In an earlier blog post, one of us described the many inadequacies of the Cromwell Report, which was commissioned by the university following the cancellation of the search process for the IHRP director. After reading through the material from the CJC, we can add to that list of omissions and distortions.
Why did Cromwell not mention in his report Justice Spiro’s call and email to a law faculty member? There can be little doubt that Justice Spiro informed Cromwell about this communication since it was included in his material to the CJC.Was this faculty member in touch with the dean or any other administrator? Did Cromwell refrain from asking obvious follow-up questions? or did he just decide not to tell us the answers?
We can now read in the CJC material the email exchange between Justice Spiro and the AVP that Cromwell had seen when preparing his report. It is clear from these mails that Justice Spiro was not simply raising a concern and then disengaging. Why did Cromwell not ask whether the AVP directly contacted the dean? For reasons that are unclear, Cromwell’s report gives a very cryptic account of the communication that occurred between the AVP, the Dean, and other law school administrators.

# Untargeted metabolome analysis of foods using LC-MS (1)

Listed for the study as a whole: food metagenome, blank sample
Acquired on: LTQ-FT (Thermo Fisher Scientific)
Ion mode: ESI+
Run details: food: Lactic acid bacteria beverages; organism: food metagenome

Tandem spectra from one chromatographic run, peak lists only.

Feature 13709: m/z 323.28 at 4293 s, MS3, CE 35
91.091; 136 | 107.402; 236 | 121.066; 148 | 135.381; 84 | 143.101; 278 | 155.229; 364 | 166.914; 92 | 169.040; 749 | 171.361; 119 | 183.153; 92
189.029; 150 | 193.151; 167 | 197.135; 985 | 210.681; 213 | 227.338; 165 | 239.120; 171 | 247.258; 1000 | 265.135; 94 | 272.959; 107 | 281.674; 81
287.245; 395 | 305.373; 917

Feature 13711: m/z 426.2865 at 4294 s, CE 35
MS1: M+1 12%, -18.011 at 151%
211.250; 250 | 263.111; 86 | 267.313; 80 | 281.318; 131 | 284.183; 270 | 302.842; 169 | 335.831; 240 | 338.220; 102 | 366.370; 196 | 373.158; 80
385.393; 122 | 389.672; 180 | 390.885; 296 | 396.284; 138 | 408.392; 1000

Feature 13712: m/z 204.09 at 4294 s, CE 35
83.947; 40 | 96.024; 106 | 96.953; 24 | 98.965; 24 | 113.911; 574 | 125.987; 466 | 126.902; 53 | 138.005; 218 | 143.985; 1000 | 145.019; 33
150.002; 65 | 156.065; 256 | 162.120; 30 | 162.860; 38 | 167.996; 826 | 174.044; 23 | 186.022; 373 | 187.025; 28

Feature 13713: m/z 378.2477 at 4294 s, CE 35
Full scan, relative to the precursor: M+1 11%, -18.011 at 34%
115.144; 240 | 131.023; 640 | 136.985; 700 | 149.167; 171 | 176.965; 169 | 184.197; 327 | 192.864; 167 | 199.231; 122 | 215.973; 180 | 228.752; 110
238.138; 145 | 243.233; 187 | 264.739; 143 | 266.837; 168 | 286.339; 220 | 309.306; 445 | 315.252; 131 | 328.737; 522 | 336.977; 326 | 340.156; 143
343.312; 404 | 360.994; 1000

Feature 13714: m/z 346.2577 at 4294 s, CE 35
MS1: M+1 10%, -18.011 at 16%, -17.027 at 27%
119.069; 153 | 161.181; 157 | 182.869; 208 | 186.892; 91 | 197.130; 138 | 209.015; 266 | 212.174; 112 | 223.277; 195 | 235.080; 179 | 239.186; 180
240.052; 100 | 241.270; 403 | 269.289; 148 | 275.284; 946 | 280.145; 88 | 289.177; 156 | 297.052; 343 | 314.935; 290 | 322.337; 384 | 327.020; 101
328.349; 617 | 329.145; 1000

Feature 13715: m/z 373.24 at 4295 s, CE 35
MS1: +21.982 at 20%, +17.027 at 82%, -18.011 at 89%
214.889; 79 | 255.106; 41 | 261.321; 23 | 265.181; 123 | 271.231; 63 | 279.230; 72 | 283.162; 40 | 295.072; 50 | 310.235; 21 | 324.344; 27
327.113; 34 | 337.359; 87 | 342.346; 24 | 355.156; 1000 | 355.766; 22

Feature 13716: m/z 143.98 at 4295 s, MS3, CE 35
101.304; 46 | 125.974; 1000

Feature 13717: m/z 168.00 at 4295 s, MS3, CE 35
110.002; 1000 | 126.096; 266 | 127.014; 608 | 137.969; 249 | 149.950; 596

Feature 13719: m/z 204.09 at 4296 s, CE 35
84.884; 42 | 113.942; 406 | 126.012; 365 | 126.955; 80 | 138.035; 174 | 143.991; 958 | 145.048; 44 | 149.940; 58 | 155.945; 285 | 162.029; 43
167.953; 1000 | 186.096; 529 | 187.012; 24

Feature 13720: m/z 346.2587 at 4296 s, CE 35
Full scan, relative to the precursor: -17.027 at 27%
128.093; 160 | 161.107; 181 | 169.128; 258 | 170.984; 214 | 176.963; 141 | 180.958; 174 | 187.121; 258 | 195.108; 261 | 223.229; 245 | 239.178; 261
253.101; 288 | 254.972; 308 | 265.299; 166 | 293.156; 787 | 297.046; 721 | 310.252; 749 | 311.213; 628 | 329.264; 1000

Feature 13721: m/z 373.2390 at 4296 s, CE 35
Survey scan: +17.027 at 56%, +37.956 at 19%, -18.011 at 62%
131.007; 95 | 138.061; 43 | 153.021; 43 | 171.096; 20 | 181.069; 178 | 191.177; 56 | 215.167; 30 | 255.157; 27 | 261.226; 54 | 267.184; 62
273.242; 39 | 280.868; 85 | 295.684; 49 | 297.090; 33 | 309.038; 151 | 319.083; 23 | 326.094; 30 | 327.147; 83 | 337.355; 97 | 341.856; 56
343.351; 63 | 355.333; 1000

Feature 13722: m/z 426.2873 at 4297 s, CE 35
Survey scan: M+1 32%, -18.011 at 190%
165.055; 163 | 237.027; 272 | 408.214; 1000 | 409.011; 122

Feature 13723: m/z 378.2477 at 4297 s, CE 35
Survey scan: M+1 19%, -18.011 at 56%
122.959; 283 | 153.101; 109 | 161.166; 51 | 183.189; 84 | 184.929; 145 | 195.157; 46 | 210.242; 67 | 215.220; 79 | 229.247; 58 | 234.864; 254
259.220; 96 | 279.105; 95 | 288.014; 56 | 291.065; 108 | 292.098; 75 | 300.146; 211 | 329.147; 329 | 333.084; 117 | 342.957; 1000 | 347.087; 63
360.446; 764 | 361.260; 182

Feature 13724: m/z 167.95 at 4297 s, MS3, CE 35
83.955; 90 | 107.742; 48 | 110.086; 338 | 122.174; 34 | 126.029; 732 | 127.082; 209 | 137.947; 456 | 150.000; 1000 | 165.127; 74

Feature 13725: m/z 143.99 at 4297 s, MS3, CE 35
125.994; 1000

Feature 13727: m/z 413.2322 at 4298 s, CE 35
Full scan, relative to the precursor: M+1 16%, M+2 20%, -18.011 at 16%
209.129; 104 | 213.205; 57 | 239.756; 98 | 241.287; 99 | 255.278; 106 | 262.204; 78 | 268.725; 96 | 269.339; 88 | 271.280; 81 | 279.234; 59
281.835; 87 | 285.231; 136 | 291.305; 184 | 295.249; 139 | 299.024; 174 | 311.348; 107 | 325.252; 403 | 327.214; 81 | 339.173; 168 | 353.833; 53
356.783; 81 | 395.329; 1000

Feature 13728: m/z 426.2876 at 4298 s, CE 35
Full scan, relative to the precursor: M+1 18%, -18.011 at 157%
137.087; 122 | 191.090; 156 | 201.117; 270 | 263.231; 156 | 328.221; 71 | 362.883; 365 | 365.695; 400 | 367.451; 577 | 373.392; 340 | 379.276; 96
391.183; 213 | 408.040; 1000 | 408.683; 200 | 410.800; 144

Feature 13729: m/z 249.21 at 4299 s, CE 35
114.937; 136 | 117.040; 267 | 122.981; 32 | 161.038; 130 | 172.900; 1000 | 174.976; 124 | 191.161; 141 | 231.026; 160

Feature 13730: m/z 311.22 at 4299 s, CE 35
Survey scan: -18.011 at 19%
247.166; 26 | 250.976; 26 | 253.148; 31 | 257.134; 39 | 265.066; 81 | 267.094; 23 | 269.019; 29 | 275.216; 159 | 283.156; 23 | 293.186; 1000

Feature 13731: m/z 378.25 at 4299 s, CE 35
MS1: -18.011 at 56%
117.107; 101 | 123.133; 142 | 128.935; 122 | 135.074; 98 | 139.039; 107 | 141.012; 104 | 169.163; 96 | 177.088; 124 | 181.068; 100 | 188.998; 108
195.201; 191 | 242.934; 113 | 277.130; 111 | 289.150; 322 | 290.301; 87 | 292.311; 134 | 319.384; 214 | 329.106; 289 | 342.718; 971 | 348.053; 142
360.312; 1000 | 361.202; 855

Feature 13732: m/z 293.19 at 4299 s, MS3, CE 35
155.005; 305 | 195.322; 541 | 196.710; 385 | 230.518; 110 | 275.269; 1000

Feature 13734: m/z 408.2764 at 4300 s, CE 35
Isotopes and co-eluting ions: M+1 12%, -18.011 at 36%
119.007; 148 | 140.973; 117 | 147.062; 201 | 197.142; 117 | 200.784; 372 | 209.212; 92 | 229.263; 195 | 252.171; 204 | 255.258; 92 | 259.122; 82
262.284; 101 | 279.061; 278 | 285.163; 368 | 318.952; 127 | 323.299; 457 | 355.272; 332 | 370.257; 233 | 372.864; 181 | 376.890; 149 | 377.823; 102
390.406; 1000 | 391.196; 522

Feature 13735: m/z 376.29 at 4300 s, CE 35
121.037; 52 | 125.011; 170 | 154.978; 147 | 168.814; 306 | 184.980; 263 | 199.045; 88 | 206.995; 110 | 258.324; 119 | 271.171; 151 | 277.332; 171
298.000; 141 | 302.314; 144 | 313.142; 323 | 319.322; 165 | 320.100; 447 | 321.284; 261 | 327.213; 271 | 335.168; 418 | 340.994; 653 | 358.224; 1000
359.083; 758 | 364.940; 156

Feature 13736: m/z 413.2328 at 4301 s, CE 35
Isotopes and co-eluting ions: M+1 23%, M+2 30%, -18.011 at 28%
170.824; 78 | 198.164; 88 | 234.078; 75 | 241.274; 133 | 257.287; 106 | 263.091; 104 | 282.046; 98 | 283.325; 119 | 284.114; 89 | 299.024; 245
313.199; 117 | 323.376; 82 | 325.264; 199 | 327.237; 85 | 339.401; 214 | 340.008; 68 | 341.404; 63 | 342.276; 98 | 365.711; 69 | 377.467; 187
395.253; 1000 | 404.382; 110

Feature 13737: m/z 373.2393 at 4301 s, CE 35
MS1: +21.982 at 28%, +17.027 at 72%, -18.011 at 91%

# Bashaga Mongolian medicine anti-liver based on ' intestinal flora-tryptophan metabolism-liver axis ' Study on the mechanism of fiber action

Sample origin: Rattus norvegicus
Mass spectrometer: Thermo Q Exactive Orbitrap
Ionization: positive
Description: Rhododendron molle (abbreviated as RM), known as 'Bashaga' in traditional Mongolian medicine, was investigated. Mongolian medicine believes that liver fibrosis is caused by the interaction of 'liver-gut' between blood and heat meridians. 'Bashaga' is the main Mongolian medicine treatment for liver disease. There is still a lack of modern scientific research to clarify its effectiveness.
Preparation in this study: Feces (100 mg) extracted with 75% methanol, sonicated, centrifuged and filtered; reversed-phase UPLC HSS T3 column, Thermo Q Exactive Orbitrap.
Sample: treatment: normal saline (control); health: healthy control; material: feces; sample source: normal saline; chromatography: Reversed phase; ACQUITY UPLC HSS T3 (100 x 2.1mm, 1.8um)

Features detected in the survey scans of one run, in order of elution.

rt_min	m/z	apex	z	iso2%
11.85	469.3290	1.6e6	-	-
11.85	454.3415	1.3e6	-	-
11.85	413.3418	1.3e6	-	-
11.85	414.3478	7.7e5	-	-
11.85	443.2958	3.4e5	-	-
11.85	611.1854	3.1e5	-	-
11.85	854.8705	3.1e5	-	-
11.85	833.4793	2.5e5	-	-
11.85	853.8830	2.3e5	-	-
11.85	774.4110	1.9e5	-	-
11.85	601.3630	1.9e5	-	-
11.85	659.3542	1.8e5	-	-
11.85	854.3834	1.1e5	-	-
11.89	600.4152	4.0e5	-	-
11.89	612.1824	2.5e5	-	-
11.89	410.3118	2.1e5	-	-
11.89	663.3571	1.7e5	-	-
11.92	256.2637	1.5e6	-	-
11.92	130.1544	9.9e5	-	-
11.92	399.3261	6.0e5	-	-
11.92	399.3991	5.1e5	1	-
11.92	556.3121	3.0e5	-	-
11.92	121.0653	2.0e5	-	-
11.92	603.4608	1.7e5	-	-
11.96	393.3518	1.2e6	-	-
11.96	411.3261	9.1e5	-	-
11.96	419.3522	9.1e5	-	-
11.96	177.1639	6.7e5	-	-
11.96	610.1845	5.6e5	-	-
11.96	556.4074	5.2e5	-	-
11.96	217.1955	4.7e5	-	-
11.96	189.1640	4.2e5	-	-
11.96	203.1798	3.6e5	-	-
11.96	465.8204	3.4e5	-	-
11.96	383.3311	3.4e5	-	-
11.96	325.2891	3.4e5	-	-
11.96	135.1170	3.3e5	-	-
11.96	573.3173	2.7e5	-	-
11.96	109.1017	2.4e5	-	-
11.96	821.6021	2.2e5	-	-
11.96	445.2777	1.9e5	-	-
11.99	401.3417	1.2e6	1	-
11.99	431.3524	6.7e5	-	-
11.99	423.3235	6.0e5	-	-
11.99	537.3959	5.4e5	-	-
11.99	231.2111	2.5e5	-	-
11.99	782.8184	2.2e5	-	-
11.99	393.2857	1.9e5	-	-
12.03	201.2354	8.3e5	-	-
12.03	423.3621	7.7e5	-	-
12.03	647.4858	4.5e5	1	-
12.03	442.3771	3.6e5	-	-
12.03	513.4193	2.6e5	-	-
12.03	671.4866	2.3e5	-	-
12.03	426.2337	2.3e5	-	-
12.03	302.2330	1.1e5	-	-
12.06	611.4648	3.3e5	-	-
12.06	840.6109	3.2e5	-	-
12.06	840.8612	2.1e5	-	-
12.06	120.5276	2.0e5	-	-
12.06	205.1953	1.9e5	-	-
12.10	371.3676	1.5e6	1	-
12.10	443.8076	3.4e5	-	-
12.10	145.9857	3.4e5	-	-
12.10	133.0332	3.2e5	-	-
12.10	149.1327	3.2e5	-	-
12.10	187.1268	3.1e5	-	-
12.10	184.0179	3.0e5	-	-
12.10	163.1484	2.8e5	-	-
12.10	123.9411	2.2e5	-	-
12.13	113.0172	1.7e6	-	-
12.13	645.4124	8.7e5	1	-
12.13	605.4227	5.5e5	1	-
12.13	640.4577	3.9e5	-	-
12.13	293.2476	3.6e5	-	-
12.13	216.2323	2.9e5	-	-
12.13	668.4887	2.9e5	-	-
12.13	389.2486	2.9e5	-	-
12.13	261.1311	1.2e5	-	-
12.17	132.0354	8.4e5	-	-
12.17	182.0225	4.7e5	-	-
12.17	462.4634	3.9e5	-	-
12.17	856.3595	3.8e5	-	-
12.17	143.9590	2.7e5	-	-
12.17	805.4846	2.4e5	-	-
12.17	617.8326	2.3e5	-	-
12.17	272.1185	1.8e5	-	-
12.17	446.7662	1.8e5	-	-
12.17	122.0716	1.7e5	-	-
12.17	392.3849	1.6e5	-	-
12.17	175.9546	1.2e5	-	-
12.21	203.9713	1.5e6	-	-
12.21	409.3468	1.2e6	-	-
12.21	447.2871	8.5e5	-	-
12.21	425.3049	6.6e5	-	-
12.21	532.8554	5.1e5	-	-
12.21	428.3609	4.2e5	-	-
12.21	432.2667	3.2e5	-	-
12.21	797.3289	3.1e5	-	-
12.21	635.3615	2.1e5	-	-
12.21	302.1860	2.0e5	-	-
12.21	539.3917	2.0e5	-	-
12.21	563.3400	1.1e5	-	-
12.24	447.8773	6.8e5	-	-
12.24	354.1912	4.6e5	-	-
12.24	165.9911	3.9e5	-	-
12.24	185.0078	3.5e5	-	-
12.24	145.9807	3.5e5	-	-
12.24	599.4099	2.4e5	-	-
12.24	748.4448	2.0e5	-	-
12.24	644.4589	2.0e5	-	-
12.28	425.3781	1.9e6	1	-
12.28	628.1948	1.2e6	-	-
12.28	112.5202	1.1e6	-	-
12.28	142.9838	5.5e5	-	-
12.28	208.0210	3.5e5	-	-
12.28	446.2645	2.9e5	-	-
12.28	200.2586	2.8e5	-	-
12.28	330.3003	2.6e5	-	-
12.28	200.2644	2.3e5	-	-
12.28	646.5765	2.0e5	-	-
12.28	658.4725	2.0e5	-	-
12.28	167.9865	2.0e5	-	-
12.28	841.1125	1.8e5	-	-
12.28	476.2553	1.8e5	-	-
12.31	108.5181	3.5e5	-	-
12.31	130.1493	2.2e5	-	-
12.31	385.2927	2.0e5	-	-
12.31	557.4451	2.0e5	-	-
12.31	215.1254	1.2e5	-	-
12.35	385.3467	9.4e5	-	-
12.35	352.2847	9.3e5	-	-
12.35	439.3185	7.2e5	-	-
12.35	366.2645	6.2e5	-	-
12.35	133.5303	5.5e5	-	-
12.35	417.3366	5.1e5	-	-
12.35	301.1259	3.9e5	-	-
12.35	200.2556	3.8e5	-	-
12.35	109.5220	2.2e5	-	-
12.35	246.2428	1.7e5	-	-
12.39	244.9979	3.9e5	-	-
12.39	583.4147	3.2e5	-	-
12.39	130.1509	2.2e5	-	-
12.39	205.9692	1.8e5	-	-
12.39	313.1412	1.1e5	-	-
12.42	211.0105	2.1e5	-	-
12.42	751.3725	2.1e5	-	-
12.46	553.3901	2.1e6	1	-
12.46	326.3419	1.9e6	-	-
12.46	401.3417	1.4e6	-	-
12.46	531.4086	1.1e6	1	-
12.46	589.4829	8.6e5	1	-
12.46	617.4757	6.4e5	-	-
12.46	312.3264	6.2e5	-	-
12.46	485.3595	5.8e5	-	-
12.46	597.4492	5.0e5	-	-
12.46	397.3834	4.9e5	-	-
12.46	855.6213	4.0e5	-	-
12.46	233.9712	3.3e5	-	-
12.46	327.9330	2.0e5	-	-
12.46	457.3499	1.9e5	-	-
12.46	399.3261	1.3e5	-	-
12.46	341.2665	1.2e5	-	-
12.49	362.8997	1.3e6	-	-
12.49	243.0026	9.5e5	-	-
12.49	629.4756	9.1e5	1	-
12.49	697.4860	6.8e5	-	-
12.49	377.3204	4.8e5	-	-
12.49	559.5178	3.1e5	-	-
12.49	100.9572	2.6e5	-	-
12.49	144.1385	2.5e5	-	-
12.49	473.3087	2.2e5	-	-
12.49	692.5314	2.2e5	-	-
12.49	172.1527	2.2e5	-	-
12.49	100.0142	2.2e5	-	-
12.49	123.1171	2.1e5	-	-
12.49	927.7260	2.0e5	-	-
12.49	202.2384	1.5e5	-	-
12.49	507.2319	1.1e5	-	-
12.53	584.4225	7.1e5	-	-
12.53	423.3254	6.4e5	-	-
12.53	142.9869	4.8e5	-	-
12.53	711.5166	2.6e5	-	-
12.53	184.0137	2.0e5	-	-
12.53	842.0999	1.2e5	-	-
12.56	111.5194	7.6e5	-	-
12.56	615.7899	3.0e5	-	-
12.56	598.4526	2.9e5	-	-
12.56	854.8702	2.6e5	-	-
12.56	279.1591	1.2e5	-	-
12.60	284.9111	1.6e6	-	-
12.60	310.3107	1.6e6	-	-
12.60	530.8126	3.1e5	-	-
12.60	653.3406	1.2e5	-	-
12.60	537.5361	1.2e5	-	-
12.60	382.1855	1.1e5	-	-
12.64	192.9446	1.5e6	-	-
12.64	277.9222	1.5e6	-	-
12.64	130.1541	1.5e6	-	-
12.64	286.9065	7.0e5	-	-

In his report Cromwell said that a “professor” from outside Canada had communicated with CIJA asking it to intervene in the hiring process. This description gave the impression that the objections to Azarova involved a serious engagement with her work. The CJC material, though, tell us that this professor was Gerald Steinberg, a right-wing political activist (whose academic background is in the sciences) who readily labels any individual or organization (such as Amnesty International, Human Rights Watch) that is critical of Israel as anti-Semitic and/or supporters of terrorism.
Whatever else one can say about the Cromwell Report, the material shows that it did not provide the promised ‘comprehensive, factual narrative.’
Judicial Bias and the Exclusion of Muslims